We’ve all thought it. Mac is a cult as much as it is a brand, right?
When my last Macbook was fried beyond any hope of resurrection, I was outwardly disgruntled at the thought of what a new laptop was going to do to my budget, but inwardly I was giddy at the prospect of a new Mac product.
The store, the box, the product itself inspire something akin to reverence in me. When I got my new Mac home, and opened the box, I was on the phone with my local Mac store owner.
“Oh my God, they get everything right don’t they? It’s like opening a jewelry box from Tiffany’s”, I gushed.
“I know”, he said, “orgasmic, right?”
I half expected to hear the sweet voices of a choir rising up out of the box as I lifted the immaculate aluminum machine from the simple, and austere black interior of the box.
BRAND AS RELIGIOUS EXPERIENCE
According to Martin Lindstrom’s research for his book Buyology, I’m not alone. I was having a religious experience. With a hunk of metal and circuitry.
In fact, to our brains, the Apple brand is nearly identical to a religious figure or icon. In a study Lindstrom conducted with neuroscientist, Dr. Calvert, involving 65 subjects, and a series of images, there was practically no discernible difference in brain activity between strong brands, such as Apple, and religious images. Weaker brands, in contrast, showed activity in entirely different regions of the brain, while the strong brands, the “cult” brands, produced increased activity in areas of the brain associated with memory, decision-making, emotion, and religious experience.
What is it about Apple, or other strong iconic brands such as Harley Davidson, Coca-Cola, or Ferrari, that triggers a religious experience?
Lindstrom determined 10 common pillars that all major religions share. No one has confirmed that the below experiences are what correlates to a “religious” brain response, but what the heck, let’s see how Apple squares up:
1. Sense of Belonging – In the video documentary, Macheads, longtime Mac fanatics talk about their early adoption of Mac as a social movement. They talk about belonging, and needing to band together to share information.
2. A Clear Vision – Steve Job’s original vision for Apple: “Man is the creator of change in this world, as such he should not be above systems and structures, and not subordinate to them.”
3. Power over Enemies – Apple’s ads pitted the Apple user against the PC user, and Microsoft has been scrambling to win back power ever since.
4. Sensory Appeal – Apple transformed the personal computer, and subsequent products, from ugly utilitarian products, to sleek-lined, elegant, and aesthetically appealing, functioning works of art. The stores are clean and light, with high ceilings. User interfaces are attractive and user-friendly. Even the packaging smacks of elegance and luxury.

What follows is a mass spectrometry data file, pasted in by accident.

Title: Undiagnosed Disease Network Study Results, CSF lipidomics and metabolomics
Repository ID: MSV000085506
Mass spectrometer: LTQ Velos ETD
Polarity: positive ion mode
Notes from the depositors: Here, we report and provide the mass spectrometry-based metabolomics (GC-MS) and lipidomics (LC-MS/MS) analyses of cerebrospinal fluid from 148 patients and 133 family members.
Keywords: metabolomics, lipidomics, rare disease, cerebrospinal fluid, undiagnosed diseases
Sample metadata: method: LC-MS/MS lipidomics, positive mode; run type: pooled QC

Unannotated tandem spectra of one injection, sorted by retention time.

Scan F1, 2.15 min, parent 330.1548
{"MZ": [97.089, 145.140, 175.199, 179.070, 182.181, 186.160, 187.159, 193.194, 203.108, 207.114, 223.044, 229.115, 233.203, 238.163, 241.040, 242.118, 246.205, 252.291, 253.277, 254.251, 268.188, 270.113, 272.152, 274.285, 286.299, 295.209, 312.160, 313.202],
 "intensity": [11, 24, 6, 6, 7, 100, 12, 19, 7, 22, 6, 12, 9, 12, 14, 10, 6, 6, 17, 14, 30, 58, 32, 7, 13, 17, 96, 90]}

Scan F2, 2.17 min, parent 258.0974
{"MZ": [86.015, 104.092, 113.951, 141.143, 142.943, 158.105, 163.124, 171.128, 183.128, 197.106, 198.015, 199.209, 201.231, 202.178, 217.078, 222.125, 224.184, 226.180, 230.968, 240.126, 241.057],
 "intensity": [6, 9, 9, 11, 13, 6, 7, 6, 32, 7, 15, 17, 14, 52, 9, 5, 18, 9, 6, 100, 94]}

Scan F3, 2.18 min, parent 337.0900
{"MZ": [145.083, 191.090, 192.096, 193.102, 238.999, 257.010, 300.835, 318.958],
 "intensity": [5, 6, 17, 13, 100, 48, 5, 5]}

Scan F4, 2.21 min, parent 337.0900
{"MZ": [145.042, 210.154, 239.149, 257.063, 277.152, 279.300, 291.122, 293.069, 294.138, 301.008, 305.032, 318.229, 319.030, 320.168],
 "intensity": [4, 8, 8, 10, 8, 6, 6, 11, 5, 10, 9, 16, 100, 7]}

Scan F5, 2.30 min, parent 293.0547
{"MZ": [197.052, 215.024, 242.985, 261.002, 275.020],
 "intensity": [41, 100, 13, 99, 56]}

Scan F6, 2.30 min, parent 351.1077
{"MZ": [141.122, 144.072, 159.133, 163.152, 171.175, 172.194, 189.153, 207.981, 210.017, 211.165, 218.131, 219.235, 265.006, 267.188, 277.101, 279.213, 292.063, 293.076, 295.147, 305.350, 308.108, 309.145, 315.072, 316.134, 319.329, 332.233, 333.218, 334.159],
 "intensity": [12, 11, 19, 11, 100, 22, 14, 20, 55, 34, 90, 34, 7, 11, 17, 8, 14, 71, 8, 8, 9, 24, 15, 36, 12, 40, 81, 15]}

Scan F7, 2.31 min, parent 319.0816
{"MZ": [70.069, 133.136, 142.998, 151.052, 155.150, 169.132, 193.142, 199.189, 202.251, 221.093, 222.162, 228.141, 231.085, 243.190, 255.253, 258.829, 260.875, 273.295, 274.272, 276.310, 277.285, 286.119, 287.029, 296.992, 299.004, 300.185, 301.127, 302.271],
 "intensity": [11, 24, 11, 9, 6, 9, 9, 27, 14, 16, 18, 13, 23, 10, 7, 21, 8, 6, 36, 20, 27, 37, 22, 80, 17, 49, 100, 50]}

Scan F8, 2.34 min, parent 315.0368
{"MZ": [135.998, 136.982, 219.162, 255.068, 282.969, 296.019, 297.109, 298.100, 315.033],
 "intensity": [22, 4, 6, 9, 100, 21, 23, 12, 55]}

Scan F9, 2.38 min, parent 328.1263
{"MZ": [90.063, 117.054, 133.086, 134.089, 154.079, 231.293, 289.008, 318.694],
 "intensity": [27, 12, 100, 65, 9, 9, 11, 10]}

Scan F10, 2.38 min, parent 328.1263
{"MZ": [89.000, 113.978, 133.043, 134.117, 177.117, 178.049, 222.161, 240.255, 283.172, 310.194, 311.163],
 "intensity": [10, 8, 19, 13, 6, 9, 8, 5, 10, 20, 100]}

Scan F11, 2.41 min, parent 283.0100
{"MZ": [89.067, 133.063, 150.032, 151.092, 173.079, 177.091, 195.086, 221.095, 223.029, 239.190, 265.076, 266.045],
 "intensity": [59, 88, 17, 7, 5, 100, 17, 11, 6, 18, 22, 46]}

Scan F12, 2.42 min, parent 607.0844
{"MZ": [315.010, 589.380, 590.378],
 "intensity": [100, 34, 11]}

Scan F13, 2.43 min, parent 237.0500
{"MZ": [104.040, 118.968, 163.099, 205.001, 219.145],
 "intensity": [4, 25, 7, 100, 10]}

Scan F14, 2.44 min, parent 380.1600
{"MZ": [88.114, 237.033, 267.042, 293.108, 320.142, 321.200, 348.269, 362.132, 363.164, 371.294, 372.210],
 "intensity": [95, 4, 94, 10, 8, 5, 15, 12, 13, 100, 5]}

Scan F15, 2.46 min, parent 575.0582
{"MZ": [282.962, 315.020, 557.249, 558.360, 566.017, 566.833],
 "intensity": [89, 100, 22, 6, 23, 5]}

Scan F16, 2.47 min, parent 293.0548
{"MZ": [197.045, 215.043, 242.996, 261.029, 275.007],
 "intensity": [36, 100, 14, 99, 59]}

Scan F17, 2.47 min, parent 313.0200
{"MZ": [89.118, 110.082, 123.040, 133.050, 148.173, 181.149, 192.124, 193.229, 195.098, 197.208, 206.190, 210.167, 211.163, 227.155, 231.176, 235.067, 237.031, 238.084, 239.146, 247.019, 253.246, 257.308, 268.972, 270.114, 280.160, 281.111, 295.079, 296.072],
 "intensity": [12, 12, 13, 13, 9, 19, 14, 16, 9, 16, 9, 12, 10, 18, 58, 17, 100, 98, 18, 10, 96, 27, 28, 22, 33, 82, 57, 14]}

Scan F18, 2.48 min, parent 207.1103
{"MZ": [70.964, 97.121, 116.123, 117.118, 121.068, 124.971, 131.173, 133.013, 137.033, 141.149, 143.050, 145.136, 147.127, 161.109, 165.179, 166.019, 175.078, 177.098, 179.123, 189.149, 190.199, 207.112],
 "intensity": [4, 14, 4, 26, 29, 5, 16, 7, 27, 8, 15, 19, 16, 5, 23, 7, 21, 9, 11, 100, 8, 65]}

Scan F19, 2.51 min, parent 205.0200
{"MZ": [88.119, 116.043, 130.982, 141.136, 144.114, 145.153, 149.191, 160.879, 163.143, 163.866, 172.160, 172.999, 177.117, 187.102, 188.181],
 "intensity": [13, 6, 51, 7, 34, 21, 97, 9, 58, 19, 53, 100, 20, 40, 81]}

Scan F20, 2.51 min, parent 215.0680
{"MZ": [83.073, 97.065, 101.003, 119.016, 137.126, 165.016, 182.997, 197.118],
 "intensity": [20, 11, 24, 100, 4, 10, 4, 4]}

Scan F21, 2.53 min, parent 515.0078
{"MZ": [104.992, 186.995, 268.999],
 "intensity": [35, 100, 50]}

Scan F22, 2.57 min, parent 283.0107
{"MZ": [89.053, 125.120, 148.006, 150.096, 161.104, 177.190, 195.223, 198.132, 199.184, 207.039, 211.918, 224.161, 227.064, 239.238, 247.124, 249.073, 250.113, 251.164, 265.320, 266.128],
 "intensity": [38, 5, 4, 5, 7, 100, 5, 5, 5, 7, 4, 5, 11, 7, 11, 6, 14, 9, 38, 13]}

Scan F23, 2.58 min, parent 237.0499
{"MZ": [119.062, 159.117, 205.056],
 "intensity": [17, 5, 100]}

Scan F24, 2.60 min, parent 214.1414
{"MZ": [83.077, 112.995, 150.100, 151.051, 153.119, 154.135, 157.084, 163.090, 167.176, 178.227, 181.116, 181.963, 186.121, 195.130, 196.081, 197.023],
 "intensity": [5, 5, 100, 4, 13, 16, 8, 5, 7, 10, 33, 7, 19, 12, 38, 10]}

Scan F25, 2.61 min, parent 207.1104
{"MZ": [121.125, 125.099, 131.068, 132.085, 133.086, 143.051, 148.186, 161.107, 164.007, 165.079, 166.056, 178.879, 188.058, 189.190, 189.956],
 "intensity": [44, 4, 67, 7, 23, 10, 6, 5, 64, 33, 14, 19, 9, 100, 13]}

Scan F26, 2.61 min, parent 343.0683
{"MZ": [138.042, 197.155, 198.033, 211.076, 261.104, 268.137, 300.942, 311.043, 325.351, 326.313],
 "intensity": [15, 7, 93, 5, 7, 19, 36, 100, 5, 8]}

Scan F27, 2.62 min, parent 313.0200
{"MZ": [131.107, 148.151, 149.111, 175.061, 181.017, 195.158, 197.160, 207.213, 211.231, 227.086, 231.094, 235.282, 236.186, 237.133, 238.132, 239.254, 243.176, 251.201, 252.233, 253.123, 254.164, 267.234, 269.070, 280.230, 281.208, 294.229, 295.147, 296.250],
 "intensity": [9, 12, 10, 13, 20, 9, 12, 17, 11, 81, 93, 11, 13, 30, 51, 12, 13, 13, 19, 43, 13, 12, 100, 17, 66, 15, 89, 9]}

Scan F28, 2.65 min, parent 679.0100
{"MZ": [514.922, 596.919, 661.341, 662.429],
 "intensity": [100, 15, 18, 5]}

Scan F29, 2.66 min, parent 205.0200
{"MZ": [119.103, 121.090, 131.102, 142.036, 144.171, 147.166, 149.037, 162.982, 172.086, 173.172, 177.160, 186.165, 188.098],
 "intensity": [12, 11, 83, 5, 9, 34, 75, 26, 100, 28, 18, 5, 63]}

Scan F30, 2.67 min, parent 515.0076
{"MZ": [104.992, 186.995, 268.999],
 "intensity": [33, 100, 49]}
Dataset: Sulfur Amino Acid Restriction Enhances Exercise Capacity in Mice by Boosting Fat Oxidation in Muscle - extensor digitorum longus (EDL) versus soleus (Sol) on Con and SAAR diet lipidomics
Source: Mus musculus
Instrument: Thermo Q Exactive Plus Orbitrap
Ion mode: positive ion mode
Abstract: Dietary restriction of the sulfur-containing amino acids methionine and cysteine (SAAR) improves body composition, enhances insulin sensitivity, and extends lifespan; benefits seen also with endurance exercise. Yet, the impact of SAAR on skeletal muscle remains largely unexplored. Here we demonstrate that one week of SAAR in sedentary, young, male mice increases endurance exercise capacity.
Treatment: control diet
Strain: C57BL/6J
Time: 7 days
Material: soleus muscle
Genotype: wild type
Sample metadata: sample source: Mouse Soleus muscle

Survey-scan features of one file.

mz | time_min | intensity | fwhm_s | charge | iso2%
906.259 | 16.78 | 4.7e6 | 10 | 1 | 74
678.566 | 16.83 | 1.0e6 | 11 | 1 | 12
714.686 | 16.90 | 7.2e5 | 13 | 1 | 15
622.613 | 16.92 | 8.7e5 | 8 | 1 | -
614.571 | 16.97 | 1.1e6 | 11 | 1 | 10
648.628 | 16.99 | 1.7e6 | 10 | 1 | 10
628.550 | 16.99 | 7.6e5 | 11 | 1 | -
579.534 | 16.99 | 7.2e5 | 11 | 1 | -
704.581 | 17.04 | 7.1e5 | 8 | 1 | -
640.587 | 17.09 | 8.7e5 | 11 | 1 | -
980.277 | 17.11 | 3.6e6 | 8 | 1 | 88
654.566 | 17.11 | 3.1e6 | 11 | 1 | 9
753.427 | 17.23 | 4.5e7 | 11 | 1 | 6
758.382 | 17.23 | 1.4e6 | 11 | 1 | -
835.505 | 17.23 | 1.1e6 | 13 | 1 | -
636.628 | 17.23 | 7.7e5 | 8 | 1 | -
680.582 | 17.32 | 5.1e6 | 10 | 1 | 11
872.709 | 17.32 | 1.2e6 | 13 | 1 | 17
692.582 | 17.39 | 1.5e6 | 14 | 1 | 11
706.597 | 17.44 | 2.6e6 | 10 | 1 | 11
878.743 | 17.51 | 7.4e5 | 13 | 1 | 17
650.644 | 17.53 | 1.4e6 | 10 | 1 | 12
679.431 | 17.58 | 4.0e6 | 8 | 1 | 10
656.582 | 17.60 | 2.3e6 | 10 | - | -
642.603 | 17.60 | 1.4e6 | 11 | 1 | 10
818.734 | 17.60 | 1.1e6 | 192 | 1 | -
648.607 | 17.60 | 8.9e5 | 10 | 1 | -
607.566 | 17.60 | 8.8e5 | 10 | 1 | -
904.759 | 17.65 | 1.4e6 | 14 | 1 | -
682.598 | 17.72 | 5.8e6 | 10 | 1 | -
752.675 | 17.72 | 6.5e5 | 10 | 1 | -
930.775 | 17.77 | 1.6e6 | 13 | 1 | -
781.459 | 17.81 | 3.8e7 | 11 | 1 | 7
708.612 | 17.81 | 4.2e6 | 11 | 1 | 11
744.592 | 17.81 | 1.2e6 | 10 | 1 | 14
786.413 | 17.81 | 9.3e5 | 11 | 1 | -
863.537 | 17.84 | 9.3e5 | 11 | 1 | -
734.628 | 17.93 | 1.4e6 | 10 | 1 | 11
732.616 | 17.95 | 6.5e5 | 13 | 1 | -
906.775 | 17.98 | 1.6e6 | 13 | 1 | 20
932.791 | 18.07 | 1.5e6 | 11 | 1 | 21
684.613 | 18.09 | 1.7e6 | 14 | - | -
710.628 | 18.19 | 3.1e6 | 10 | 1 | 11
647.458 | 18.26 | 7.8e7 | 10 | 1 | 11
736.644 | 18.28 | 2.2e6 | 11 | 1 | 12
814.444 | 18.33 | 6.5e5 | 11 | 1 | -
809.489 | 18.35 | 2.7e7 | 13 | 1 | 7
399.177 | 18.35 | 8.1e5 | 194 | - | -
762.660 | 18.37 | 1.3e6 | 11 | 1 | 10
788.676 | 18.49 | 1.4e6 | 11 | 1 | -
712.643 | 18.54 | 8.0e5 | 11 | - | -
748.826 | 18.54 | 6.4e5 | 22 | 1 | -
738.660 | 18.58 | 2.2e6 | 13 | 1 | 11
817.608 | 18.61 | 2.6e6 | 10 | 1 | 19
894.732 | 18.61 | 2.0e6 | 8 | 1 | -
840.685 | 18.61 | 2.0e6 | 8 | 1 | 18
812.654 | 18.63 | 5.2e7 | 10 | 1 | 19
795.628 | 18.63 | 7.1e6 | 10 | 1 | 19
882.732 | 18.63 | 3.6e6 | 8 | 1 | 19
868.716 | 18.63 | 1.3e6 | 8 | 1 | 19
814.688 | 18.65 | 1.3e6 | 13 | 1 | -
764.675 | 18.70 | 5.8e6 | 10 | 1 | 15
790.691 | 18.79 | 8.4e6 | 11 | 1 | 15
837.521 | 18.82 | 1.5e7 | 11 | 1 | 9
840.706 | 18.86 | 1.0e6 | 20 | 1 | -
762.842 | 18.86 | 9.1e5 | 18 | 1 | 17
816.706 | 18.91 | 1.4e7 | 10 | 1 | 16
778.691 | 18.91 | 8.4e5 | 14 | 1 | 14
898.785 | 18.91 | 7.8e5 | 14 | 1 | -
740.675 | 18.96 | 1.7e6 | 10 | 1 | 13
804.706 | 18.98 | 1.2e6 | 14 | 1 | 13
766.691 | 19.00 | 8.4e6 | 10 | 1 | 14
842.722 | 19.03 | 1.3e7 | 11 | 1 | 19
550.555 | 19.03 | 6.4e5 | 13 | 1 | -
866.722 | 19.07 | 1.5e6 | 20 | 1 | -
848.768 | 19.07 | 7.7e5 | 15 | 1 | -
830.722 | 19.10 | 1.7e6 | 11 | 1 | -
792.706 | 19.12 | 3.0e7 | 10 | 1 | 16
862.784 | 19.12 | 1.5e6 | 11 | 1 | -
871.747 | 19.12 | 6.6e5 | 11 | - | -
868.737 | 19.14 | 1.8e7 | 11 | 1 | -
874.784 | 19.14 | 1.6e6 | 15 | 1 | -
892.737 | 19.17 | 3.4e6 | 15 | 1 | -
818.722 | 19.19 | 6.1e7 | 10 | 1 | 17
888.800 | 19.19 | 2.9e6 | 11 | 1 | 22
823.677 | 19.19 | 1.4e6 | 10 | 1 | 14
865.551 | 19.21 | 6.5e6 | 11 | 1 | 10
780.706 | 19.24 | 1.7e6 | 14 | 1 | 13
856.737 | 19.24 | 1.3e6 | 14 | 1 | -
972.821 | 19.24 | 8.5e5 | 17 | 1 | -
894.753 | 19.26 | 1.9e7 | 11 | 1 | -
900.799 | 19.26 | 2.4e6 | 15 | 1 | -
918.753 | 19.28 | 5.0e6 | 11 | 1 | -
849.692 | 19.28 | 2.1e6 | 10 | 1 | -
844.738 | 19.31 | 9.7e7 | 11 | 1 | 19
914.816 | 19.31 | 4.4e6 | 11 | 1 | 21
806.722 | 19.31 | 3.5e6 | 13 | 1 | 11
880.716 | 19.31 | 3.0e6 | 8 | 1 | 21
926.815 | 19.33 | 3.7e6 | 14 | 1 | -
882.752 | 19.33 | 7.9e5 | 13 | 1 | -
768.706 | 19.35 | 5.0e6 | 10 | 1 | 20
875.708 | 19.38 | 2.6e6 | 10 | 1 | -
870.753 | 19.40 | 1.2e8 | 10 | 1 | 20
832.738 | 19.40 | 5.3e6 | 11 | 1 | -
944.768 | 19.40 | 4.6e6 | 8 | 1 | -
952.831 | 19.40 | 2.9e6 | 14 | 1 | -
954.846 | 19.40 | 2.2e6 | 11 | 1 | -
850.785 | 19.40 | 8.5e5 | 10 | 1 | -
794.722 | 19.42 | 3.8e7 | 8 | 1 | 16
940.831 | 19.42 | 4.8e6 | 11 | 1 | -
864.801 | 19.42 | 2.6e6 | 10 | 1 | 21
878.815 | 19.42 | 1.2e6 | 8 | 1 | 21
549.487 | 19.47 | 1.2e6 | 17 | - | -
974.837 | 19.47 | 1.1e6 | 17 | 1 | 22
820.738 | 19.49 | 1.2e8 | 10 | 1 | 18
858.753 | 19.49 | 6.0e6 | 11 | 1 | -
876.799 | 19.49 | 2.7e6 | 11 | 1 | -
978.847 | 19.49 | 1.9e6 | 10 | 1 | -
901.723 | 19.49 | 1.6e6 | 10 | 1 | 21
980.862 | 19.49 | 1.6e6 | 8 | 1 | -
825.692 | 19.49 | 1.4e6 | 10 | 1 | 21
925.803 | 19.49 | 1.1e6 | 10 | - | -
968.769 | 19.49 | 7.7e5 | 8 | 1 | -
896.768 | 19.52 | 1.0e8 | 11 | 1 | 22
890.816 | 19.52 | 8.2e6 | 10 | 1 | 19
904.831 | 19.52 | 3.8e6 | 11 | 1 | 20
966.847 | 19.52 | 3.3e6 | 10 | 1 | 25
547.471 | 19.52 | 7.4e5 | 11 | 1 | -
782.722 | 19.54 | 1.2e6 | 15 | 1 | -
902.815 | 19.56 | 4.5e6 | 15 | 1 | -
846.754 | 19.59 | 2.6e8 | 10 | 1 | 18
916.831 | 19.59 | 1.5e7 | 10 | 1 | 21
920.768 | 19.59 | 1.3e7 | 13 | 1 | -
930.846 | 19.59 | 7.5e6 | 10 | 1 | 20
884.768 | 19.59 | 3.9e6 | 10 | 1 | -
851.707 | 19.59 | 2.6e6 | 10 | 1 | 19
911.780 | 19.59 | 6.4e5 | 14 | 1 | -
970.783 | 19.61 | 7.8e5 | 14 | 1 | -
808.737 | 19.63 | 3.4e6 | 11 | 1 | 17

5. Storytelling – Watching Steve Jobs unveil a new product is very much like watching a master storyteller.
6. Grandeur – From Apple stores to conventions, Apple is all about grandeur.
7. Evangelism – Go ahead. I dare you. Just ask a Mac user about their new Iphone, or their new Macbook, and watch evangelism at its finest.
8. Symbols – From the logo, to desktop icons, Apple has nailed symbols.
9. Mystery – Probably one of Apple’s finest marketing techniques is the sense of mystery created around their new products. By the time a new Apple product actually hits the market, the whole world has already guessed, and speculated, and spread rumors about the product. Mind you, Apple never confirms, or denies, the rumors. I always imagine Steve Jobs (His Holiness?) sitting back and chuckling as he watches the world market his products for him, before they are ever even announced.
10. Rituals – Product releases and conventions bring Mac followers out in droves to be part of the rituals of Apple.
GIVING YOUR BRAND A RELIGIOUS UPGRADE
So how can businesses elevate their brand to religious status, how can they spark the right neuronal pattern in their customers’ brains? That’s what we’ll be talking about at the next #nmchat on Twitter this Thursday at 6PM Eastern time (*update 3/3/11: #nmchat no longer runs on Thursdays). If you would like to join in, follow me on Twitter and give me a shout out for more information.
For now, I leave you with this interview between Martin Lindstrom, author of Buyology, and Kobi Shely, the director of MacHEADS.
March 3, 2011 UPDATE: While Buyology was a fun read a year ago, and one of the first on the scene about neuromarketing, I don’t recommend it. I keep meaning to get a reading list together, but if you’re looking for some better books start with How We Decide or The Buying Brain: Secrets for Selling to the Subconscious Mind or About Face: The Secrets of Emotionally Effective Advertising (all amazon affiliate links which, of course, help support the research on this blog 🙂 ) instead.